Cori Bush takes on incumbent, Lacy Cook, whose family has served Missouri’s first district for many years. Though Cook is also a Democrat, Cori Bush hopes to amplify the voices of those who have gone unheard. Missouri’s 1st District is where Michael Brown, an 18-year old black citizen, was shot by a police officer. Political unrest after the shooting was watched by the entire world from its epicenter in Fergusson, MO. Cori Bush wants people to realize that being a Democrat doesn’t always mean that they’re fighting for the community. She wants to see serious change.

Lastly, Paula Jean Swearengin runs against a longstanding incumbent for one of West Virginia’s Senate seats. West Virginia continues to be torn apart by the government for coal and other natural resources. “If another country was doing this, we’d go to war,” she says about the destruction of mountains that are releasing toxins into the air and water. West Virginia has a high rate of cancers due to the exposure to these elements which are making the citizens die young. As someone who watched her father die too young of cancer, Paula Jean Swearengin uses passion and anger to try and change the tides.

My reaction

I was excited to watch “Knock Down the House” in general. Like I said, I love a strong woman and the story of an underdog. However, I was surprised by how moved I was at the conclusion of the film. I spent all of my higher education studying policies and campaigns that are shown in this documentary. These women break the barriers for what is expected in politics. Like most other parts of life, money speaks when it comes to voting and campaigning. These women aren’t worried about money, fame, or later reelection. They’re worried about the people within their communities.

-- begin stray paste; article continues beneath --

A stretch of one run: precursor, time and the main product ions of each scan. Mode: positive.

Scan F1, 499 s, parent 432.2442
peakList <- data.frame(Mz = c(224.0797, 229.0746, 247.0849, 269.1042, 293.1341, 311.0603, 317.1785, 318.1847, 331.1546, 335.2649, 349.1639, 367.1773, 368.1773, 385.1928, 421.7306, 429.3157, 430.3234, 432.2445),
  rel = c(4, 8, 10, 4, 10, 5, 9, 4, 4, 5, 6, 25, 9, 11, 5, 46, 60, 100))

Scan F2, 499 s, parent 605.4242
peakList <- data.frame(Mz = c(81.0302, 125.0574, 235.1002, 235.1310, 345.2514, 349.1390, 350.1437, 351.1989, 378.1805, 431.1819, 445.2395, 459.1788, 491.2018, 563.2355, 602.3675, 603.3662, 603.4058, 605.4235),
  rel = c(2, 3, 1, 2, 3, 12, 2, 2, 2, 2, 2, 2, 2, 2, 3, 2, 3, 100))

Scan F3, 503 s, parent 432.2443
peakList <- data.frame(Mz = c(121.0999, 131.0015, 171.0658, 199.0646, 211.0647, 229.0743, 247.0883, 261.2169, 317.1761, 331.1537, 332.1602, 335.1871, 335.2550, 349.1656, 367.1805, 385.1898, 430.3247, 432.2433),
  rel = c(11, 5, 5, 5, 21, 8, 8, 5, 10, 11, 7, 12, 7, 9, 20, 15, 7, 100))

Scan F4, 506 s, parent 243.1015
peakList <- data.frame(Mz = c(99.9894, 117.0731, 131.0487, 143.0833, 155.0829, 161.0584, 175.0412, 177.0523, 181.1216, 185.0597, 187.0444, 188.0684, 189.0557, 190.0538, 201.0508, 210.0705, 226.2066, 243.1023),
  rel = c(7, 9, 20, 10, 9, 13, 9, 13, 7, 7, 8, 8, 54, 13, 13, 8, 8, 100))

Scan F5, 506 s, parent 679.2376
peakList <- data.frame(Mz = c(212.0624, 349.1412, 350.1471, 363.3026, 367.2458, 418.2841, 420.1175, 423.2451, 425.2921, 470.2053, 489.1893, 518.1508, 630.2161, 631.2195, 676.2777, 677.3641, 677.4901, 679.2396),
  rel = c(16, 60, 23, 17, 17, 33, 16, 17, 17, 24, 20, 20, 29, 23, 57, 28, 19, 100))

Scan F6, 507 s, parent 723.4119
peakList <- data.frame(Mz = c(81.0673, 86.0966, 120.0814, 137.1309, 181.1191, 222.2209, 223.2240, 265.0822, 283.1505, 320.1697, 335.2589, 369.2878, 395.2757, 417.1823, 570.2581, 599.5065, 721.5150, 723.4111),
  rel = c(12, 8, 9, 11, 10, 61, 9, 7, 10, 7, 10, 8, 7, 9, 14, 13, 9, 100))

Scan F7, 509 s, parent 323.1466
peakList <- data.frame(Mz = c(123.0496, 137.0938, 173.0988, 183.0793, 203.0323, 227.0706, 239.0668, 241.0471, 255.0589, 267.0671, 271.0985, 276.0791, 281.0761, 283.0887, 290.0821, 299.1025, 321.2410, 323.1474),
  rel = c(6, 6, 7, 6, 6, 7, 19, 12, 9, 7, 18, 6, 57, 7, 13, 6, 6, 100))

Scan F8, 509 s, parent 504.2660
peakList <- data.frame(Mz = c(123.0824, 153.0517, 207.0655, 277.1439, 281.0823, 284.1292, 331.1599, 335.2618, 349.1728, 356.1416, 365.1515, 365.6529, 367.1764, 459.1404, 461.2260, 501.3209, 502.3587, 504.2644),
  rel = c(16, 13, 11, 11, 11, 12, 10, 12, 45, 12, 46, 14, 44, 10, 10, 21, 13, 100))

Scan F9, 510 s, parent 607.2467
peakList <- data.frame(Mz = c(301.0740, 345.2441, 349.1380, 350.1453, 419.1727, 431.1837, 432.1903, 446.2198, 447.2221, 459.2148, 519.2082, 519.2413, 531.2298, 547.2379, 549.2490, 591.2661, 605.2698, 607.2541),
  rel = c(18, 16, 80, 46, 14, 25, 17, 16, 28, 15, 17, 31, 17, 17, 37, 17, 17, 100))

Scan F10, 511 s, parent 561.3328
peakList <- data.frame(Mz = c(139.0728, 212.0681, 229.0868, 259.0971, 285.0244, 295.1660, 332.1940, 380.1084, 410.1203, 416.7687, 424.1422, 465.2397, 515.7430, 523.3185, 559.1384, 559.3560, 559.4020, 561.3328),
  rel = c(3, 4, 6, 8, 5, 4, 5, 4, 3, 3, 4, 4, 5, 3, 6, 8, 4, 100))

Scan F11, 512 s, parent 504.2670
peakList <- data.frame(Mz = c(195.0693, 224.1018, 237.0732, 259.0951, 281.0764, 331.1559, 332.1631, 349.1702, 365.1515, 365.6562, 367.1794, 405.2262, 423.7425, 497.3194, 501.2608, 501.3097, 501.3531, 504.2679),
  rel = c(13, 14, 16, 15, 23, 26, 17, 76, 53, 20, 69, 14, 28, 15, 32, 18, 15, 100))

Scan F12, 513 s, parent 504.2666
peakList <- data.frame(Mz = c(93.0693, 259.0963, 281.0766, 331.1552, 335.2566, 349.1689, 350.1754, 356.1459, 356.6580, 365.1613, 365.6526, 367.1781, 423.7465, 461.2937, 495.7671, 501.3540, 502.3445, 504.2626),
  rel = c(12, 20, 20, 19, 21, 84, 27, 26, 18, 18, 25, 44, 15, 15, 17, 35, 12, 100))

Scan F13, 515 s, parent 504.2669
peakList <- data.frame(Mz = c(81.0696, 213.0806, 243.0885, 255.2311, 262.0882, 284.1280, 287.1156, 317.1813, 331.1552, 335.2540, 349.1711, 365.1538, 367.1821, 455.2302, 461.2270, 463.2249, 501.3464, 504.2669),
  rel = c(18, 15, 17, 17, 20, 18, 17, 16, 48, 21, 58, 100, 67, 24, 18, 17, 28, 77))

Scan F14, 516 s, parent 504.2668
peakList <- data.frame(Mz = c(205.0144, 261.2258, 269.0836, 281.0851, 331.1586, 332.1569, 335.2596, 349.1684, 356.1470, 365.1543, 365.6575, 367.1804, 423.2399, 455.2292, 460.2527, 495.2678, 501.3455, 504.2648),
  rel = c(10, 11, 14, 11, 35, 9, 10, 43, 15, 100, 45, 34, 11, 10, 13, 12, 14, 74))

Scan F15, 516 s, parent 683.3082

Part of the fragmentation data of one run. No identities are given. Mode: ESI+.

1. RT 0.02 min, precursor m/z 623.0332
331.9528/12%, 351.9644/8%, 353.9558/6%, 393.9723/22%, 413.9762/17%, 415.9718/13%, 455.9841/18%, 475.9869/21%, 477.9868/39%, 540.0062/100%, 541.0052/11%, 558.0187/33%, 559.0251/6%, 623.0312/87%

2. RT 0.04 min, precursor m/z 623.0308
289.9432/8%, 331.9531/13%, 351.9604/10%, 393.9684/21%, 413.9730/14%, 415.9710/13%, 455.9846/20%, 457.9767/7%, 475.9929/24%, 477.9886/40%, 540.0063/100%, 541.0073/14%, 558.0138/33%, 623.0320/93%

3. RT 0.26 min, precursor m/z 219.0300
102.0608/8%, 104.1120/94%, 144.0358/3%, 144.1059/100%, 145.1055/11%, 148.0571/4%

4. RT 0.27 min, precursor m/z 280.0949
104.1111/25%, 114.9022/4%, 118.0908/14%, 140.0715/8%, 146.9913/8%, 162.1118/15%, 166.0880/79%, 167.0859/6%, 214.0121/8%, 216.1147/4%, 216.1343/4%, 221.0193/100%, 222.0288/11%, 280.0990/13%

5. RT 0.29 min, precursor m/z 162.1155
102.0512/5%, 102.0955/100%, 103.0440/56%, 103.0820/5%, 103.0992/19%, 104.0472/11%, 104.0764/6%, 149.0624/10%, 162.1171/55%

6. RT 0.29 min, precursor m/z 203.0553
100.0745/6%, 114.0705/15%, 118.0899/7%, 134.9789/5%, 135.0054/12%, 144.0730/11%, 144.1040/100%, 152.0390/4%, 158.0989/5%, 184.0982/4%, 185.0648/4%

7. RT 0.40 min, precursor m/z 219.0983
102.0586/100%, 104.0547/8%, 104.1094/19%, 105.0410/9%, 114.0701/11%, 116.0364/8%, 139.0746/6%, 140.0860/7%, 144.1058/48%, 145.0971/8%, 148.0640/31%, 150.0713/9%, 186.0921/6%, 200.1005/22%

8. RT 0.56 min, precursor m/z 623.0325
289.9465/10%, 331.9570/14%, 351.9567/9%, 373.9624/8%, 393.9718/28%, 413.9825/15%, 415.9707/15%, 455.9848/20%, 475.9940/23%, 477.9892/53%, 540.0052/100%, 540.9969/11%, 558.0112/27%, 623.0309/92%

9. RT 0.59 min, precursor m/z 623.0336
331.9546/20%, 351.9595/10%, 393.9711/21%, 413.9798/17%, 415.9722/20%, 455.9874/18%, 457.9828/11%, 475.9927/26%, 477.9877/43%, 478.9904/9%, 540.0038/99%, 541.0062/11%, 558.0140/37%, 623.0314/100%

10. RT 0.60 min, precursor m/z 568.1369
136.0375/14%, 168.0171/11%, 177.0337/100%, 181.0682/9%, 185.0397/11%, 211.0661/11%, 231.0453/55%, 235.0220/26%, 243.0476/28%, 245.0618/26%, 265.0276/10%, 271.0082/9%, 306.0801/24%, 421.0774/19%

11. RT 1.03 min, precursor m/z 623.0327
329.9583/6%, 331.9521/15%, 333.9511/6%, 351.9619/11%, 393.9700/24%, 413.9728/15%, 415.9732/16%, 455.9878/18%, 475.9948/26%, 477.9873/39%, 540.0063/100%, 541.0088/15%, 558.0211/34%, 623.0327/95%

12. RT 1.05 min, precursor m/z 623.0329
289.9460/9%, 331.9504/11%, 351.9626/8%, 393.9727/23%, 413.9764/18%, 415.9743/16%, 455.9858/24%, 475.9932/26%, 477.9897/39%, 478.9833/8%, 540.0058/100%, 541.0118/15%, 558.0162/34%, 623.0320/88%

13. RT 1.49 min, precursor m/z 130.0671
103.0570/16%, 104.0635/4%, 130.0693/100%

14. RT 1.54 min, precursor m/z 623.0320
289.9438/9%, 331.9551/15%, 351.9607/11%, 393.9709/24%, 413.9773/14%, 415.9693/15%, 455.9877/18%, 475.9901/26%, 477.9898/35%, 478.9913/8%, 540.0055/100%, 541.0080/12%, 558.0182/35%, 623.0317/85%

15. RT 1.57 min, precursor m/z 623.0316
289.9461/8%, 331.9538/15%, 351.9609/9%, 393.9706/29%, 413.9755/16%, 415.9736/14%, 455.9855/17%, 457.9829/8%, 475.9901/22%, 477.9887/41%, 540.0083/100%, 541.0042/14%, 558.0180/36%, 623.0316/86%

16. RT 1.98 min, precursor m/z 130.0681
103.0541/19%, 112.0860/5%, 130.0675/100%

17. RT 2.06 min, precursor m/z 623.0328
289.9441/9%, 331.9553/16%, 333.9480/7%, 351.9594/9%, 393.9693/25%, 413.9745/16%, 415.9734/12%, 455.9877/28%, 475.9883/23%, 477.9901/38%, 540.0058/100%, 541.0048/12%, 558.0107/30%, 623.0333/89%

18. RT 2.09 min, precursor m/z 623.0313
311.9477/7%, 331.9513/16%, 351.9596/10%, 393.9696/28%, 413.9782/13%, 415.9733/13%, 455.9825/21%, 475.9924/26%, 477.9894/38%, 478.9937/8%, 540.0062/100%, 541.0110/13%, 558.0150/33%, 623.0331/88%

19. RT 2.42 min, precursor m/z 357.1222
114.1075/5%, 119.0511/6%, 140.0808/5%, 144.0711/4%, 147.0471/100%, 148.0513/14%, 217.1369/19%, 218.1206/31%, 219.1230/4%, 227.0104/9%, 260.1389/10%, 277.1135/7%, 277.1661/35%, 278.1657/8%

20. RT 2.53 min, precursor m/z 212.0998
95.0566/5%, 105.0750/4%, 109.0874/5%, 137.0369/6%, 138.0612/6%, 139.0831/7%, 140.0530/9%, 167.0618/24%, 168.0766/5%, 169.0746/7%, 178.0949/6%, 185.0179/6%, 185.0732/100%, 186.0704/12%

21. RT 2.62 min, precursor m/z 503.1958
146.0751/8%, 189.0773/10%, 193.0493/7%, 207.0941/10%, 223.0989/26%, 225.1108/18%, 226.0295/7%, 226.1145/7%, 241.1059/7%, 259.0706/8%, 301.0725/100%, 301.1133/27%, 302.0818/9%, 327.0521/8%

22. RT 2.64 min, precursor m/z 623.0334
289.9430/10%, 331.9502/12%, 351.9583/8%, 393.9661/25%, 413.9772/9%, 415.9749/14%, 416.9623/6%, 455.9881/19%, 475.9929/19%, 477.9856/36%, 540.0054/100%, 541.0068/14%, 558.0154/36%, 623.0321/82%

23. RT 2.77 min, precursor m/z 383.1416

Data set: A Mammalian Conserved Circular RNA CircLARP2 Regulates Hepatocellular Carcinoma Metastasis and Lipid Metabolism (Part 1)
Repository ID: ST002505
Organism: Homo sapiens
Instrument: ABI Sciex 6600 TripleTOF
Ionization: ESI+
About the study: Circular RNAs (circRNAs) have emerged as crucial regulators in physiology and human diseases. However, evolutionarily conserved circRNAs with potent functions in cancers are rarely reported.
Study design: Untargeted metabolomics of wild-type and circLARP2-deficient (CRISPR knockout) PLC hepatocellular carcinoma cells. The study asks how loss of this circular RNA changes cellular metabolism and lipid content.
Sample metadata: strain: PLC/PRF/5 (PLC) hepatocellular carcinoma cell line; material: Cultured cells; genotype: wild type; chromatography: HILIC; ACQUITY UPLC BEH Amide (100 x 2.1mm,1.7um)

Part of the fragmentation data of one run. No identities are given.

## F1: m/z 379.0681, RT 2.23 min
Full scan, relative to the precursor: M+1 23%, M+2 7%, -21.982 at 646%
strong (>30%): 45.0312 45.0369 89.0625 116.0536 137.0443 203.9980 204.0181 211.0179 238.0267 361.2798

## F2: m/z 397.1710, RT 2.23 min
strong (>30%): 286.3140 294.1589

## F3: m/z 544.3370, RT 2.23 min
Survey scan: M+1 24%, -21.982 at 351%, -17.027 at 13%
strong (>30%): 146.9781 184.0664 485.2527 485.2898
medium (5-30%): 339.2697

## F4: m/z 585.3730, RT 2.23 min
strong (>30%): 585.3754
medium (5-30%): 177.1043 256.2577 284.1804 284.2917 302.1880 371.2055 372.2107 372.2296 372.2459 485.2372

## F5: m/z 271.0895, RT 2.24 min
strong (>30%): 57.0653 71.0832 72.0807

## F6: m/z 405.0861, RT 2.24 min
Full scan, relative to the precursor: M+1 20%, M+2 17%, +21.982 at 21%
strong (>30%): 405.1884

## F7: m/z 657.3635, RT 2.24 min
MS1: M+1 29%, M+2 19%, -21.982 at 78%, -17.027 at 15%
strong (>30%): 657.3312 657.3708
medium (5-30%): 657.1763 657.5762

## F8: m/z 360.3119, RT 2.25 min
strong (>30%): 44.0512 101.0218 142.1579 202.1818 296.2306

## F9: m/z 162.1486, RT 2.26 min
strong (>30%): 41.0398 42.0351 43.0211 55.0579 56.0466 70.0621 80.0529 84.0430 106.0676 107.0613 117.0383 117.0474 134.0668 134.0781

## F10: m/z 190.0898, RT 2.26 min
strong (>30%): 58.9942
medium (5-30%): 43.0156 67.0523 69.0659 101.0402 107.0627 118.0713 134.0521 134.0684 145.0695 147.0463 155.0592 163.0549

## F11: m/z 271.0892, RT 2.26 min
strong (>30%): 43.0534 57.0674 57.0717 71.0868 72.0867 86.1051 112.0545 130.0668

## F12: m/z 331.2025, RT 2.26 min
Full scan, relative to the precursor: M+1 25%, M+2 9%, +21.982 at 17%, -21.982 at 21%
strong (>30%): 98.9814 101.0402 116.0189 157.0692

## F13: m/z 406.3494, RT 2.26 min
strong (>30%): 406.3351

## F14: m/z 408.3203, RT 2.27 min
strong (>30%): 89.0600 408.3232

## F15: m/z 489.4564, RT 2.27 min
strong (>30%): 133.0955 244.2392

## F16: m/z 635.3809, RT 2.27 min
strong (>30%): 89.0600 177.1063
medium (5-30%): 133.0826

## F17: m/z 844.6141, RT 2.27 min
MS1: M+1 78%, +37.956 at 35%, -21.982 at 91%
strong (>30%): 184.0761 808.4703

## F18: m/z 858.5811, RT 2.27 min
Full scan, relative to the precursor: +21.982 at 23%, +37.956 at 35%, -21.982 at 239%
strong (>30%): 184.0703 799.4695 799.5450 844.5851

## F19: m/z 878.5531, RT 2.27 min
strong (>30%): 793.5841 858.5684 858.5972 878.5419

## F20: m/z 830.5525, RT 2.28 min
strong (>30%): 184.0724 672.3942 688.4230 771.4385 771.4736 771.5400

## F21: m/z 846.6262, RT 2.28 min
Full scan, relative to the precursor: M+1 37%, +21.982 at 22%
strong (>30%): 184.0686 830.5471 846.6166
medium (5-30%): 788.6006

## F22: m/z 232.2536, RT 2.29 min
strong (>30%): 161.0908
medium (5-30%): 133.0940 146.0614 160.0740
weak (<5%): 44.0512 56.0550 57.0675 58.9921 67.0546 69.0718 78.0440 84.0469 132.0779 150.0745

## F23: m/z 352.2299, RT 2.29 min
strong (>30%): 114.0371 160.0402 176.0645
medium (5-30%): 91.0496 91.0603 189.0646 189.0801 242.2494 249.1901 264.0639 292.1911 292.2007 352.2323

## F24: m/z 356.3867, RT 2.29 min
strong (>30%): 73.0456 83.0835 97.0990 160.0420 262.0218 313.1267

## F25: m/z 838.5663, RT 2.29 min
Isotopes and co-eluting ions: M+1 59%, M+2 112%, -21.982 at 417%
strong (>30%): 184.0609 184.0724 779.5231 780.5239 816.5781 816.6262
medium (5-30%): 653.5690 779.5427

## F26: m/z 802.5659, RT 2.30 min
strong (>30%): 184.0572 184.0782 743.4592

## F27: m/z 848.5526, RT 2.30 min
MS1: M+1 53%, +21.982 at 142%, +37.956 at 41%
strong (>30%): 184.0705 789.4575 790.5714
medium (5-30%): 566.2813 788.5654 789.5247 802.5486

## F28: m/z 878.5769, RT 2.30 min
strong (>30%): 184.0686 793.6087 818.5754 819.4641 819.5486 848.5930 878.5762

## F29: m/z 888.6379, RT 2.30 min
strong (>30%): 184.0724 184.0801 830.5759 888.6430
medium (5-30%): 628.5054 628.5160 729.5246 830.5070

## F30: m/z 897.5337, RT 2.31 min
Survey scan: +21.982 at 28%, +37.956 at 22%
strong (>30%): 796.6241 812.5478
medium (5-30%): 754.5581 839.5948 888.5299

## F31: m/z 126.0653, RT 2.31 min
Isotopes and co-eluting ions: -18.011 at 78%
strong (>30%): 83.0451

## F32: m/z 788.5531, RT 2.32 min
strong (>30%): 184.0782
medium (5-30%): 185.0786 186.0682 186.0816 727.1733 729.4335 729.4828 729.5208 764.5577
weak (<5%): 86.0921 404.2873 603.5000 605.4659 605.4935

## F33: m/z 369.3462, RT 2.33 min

I took this at a political rally when I was feeling a fire about politics. Look out, guys, it’s back.

This documentary reminded me what I believed politics to be before I studied a bunch of textbooks. It reminded me that people who want who see injustice and want to do good are always out there. Hope now surges through my muscles in a system I had given up on. It made me proud that behind every ambition to change the world is thousands of hours of work, people who support, and vote. Watching this documentary made me feel like I mattered in the world of politics.